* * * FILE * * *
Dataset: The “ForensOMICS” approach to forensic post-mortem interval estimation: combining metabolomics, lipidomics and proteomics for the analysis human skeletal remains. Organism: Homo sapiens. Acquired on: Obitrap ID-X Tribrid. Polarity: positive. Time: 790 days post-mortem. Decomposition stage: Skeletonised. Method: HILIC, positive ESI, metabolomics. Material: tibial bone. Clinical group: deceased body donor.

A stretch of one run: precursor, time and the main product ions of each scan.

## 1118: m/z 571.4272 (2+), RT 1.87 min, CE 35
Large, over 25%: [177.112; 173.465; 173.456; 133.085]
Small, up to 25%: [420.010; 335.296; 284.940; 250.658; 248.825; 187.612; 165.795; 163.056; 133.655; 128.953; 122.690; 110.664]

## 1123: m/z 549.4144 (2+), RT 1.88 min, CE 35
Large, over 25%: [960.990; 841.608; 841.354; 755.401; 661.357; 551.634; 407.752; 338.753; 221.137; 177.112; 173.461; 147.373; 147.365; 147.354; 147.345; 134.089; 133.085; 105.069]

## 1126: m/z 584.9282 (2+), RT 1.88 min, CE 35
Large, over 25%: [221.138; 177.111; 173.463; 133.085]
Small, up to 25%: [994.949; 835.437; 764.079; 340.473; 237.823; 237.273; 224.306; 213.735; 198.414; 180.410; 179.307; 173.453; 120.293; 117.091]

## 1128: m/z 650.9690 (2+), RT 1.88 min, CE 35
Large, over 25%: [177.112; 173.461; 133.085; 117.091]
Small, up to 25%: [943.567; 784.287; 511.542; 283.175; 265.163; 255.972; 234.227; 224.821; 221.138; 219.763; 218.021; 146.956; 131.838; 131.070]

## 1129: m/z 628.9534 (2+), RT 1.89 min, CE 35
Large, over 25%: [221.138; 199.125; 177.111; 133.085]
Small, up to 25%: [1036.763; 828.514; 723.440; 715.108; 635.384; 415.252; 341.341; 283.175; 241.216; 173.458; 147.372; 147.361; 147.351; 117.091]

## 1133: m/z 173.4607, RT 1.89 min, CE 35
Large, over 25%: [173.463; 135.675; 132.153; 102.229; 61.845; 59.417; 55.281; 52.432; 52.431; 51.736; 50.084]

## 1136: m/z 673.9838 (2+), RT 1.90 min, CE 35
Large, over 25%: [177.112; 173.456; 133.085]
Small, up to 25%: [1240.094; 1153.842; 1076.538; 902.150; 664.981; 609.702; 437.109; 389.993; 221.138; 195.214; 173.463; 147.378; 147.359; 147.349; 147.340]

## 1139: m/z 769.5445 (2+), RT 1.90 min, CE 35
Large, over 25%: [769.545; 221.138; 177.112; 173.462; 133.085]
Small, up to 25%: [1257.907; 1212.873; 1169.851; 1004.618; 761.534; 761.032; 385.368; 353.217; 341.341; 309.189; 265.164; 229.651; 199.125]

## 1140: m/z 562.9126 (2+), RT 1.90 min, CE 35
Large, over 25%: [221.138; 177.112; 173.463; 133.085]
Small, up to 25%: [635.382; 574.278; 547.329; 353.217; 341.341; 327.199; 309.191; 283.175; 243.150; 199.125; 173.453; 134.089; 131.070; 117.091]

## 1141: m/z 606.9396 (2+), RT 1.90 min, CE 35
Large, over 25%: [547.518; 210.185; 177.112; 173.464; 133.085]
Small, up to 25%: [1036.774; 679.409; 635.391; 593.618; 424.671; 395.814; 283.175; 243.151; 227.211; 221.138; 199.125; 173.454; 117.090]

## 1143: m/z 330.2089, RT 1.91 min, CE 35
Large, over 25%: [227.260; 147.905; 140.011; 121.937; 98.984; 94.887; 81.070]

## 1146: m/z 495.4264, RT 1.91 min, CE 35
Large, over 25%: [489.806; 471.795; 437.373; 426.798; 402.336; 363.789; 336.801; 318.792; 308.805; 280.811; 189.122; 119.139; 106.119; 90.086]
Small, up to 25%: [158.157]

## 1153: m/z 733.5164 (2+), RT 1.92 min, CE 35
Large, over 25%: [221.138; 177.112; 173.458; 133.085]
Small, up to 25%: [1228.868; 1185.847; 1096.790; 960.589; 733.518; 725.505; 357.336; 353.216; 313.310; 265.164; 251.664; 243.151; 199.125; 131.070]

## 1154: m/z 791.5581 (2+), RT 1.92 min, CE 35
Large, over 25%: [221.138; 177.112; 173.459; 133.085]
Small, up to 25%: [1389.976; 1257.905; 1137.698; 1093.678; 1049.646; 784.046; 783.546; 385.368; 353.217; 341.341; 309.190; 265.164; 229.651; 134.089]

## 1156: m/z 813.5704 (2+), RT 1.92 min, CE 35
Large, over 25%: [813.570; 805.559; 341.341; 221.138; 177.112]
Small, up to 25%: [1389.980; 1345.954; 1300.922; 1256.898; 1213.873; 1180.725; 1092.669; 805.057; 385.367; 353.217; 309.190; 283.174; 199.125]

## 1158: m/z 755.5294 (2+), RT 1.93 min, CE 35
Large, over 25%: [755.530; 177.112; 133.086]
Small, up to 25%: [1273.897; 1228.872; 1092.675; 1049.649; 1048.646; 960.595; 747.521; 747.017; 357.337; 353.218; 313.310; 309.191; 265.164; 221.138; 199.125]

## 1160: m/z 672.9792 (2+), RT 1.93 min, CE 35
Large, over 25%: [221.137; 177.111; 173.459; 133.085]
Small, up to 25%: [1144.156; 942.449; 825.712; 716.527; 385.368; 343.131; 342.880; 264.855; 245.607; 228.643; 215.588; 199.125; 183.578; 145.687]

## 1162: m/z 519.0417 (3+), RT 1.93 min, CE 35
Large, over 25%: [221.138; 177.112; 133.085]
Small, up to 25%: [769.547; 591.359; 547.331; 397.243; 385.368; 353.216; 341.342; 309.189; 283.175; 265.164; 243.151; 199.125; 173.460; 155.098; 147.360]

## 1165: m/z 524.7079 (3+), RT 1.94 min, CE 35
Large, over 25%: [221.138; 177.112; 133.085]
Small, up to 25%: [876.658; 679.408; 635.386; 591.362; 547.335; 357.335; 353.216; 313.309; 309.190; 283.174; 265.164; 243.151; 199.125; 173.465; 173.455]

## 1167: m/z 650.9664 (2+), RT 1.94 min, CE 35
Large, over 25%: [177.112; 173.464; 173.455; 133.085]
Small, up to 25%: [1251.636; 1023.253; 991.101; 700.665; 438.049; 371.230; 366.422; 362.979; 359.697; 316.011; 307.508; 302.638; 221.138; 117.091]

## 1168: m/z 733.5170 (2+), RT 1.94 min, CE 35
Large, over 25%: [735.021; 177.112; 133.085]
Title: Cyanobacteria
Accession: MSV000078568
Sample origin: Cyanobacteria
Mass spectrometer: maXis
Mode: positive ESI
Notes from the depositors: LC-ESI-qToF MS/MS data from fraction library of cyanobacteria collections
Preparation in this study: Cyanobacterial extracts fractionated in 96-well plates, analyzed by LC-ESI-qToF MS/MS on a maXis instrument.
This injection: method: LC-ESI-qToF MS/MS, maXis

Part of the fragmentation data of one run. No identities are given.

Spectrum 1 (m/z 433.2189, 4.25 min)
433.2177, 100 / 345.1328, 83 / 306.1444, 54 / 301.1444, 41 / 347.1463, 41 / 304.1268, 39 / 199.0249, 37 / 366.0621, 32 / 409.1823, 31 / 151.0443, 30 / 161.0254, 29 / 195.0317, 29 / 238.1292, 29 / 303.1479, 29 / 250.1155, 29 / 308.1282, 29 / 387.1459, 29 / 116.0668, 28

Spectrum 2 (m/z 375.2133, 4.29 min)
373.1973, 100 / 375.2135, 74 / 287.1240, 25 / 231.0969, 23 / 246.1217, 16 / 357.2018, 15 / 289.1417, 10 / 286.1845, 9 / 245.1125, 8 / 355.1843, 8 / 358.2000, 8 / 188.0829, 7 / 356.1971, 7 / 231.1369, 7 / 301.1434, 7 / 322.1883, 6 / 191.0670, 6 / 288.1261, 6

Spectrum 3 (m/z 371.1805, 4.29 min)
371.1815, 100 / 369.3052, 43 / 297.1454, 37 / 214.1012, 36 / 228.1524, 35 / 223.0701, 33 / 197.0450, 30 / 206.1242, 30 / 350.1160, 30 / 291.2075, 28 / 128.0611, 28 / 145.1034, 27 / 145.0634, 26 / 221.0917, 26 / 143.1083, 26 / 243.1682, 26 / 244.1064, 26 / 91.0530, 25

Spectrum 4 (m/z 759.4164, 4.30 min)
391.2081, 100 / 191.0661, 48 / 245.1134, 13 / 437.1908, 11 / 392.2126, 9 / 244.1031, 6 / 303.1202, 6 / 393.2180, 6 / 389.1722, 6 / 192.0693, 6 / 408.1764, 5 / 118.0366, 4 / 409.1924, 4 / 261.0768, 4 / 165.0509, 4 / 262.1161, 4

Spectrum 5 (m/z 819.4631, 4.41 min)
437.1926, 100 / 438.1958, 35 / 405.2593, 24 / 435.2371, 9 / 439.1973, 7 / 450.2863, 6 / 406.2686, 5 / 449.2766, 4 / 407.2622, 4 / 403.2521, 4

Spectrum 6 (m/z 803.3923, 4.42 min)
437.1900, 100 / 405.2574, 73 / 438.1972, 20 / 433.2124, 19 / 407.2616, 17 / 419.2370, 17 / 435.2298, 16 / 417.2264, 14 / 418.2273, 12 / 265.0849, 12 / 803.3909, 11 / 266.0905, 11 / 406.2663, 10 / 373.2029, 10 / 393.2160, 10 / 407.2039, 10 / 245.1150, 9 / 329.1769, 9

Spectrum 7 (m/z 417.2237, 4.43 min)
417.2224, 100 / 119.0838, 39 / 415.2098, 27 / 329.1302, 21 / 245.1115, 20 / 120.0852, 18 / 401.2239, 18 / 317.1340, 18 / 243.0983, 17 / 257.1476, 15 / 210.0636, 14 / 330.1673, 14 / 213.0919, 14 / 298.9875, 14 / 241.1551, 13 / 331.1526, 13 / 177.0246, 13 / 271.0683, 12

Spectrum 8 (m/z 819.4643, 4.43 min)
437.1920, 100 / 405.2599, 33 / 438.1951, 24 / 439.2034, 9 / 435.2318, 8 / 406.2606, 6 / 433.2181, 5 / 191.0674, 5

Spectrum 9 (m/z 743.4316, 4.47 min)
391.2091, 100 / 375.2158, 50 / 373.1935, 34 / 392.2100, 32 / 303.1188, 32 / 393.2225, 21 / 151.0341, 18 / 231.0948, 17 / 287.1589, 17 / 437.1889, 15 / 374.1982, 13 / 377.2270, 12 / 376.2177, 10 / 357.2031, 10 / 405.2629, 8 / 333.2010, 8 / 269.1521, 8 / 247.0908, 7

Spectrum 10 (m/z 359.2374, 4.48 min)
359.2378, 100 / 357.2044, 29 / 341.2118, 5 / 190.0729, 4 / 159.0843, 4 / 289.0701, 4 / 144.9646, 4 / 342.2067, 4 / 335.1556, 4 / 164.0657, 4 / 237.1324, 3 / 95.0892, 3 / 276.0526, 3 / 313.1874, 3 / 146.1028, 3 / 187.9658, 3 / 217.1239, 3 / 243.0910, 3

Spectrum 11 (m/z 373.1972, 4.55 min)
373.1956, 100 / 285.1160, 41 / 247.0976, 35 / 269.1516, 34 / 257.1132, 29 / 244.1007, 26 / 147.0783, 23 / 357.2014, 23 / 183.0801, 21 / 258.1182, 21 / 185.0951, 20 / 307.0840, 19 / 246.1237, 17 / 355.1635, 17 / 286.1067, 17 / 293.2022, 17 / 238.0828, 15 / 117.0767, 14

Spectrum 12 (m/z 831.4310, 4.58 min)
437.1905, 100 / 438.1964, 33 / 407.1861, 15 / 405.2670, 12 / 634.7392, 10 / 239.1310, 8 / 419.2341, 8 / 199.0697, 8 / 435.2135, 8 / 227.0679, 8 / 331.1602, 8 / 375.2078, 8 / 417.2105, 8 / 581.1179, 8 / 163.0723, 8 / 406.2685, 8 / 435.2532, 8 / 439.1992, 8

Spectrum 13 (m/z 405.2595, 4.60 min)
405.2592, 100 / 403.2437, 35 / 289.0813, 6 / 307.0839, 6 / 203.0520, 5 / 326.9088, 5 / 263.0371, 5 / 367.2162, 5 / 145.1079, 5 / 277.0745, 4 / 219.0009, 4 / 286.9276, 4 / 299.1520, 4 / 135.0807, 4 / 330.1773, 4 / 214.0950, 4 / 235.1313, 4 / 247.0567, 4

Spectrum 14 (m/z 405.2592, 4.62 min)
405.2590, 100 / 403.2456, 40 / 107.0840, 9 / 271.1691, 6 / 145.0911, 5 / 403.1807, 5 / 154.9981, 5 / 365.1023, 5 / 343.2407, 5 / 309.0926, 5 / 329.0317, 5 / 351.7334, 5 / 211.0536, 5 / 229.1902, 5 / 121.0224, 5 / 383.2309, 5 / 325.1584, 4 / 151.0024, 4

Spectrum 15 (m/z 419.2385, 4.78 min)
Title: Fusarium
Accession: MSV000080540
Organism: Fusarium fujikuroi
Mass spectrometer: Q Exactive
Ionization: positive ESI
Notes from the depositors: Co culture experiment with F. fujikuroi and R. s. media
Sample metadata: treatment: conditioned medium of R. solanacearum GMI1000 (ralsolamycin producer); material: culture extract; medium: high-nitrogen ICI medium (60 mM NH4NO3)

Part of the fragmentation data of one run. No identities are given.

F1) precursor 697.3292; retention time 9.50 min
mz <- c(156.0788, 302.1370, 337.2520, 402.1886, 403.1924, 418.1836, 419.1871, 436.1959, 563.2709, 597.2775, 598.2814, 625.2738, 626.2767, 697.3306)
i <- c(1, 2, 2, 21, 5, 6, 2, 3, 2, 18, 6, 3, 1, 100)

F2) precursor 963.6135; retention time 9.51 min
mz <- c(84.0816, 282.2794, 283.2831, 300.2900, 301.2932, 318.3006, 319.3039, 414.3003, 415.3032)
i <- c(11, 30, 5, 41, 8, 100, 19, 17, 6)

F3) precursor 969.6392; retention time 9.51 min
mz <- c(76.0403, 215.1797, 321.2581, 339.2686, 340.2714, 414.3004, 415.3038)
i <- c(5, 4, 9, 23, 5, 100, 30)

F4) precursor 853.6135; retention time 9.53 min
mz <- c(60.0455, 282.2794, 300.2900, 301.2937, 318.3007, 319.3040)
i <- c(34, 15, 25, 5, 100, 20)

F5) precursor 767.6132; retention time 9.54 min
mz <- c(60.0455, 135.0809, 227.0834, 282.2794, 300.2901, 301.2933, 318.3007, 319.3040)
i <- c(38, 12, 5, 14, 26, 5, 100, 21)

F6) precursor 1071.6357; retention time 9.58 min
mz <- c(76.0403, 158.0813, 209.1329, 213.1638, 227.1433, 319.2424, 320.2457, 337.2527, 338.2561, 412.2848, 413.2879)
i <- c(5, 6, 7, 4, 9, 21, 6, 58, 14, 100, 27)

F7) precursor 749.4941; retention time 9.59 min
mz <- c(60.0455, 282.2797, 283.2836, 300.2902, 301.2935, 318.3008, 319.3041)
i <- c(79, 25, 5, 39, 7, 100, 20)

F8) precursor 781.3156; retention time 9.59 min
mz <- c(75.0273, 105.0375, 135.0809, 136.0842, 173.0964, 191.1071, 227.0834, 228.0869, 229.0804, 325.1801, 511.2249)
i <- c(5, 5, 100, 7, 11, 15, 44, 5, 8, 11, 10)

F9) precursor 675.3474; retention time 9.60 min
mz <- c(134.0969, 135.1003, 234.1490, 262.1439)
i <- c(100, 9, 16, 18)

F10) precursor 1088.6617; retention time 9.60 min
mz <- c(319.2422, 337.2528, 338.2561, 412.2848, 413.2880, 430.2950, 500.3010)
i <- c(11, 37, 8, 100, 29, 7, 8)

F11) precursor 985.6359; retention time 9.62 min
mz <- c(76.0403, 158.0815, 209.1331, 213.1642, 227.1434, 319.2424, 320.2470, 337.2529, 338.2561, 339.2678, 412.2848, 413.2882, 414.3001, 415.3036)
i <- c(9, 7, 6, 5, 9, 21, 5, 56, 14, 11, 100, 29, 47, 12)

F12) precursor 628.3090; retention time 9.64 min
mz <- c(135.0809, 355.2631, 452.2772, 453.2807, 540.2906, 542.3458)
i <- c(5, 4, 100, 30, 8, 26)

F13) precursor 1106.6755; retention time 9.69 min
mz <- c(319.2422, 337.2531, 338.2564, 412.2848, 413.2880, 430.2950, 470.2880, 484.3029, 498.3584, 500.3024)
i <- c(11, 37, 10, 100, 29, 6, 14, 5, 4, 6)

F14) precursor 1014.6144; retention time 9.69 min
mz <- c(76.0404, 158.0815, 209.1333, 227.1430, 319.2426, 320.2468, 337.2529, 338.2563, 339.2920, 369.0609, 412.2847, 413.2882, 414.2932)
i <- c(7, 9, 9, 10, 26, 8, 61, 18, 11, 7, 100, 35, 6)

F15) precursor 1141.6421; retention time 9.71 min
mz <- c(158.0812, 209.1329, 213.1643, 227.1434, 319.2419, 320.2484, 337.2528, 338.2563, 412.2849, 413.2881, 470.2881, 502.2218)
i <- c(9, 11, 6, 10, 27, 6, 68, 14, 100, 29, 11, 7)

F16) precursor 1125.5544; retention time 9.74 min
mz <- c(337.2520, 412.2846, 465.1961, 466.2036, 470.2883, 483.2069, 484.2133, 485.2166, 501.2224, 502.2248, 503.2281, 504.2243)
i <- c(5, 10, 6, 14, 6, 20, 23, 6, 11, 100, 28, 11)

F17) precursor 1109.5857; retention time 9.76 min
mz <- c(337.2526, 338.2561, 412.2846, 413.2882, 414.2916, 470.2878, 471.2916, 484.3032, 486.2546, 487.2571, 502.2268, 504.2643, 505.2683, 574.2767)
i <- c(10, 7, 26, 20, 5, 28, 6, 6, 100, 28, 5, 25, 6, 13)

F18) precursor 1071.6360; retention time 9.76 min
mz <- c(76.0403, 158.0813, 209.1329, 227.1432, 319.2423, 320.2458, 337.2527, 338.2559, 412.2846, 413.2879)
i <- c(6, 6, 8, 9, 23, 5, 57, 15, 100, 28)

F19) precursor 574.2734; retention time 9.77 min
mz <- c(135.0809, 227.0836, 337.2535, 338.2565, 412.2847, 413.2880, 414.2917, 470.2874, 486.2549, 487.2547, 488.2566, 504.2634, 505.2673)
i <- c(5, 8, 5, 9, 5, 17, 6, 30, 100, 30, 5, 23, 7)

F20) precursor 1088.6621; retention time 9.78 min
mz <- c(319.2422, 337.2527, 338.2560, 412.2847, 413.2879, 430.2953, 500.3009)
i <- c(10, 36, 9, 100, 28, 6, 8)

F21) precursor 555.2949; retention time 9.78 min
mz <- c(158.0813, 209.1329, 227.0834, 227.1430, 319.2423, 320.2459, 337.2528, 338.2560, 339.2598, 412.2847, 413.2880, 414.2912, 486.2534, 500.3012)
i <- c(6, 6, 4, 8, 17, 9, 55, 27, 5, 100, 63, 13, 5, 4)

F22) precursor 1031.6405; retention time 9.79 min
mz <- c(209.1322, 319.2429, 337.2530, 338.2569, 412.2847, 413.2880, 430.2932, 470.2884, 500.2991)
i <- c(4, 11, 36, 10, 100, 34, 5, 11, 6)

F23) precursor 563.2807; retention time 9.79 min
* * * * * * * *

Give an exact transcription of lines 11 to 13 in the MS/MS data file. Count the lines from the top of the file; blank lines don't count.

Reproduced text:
## 1128: m/z 650.9690 (2+), RT 1.88 min, CE 35
Large, over 25%: [177.112; 173.461; 133.085; 117.091]
Small, up to 25%: [943.567; 784.287; 511.542; 283.175; 265.163; 255.972; 234.227; 224.821; 221.138; 219.763; 218.021; 146.956; 131.838; 131.070]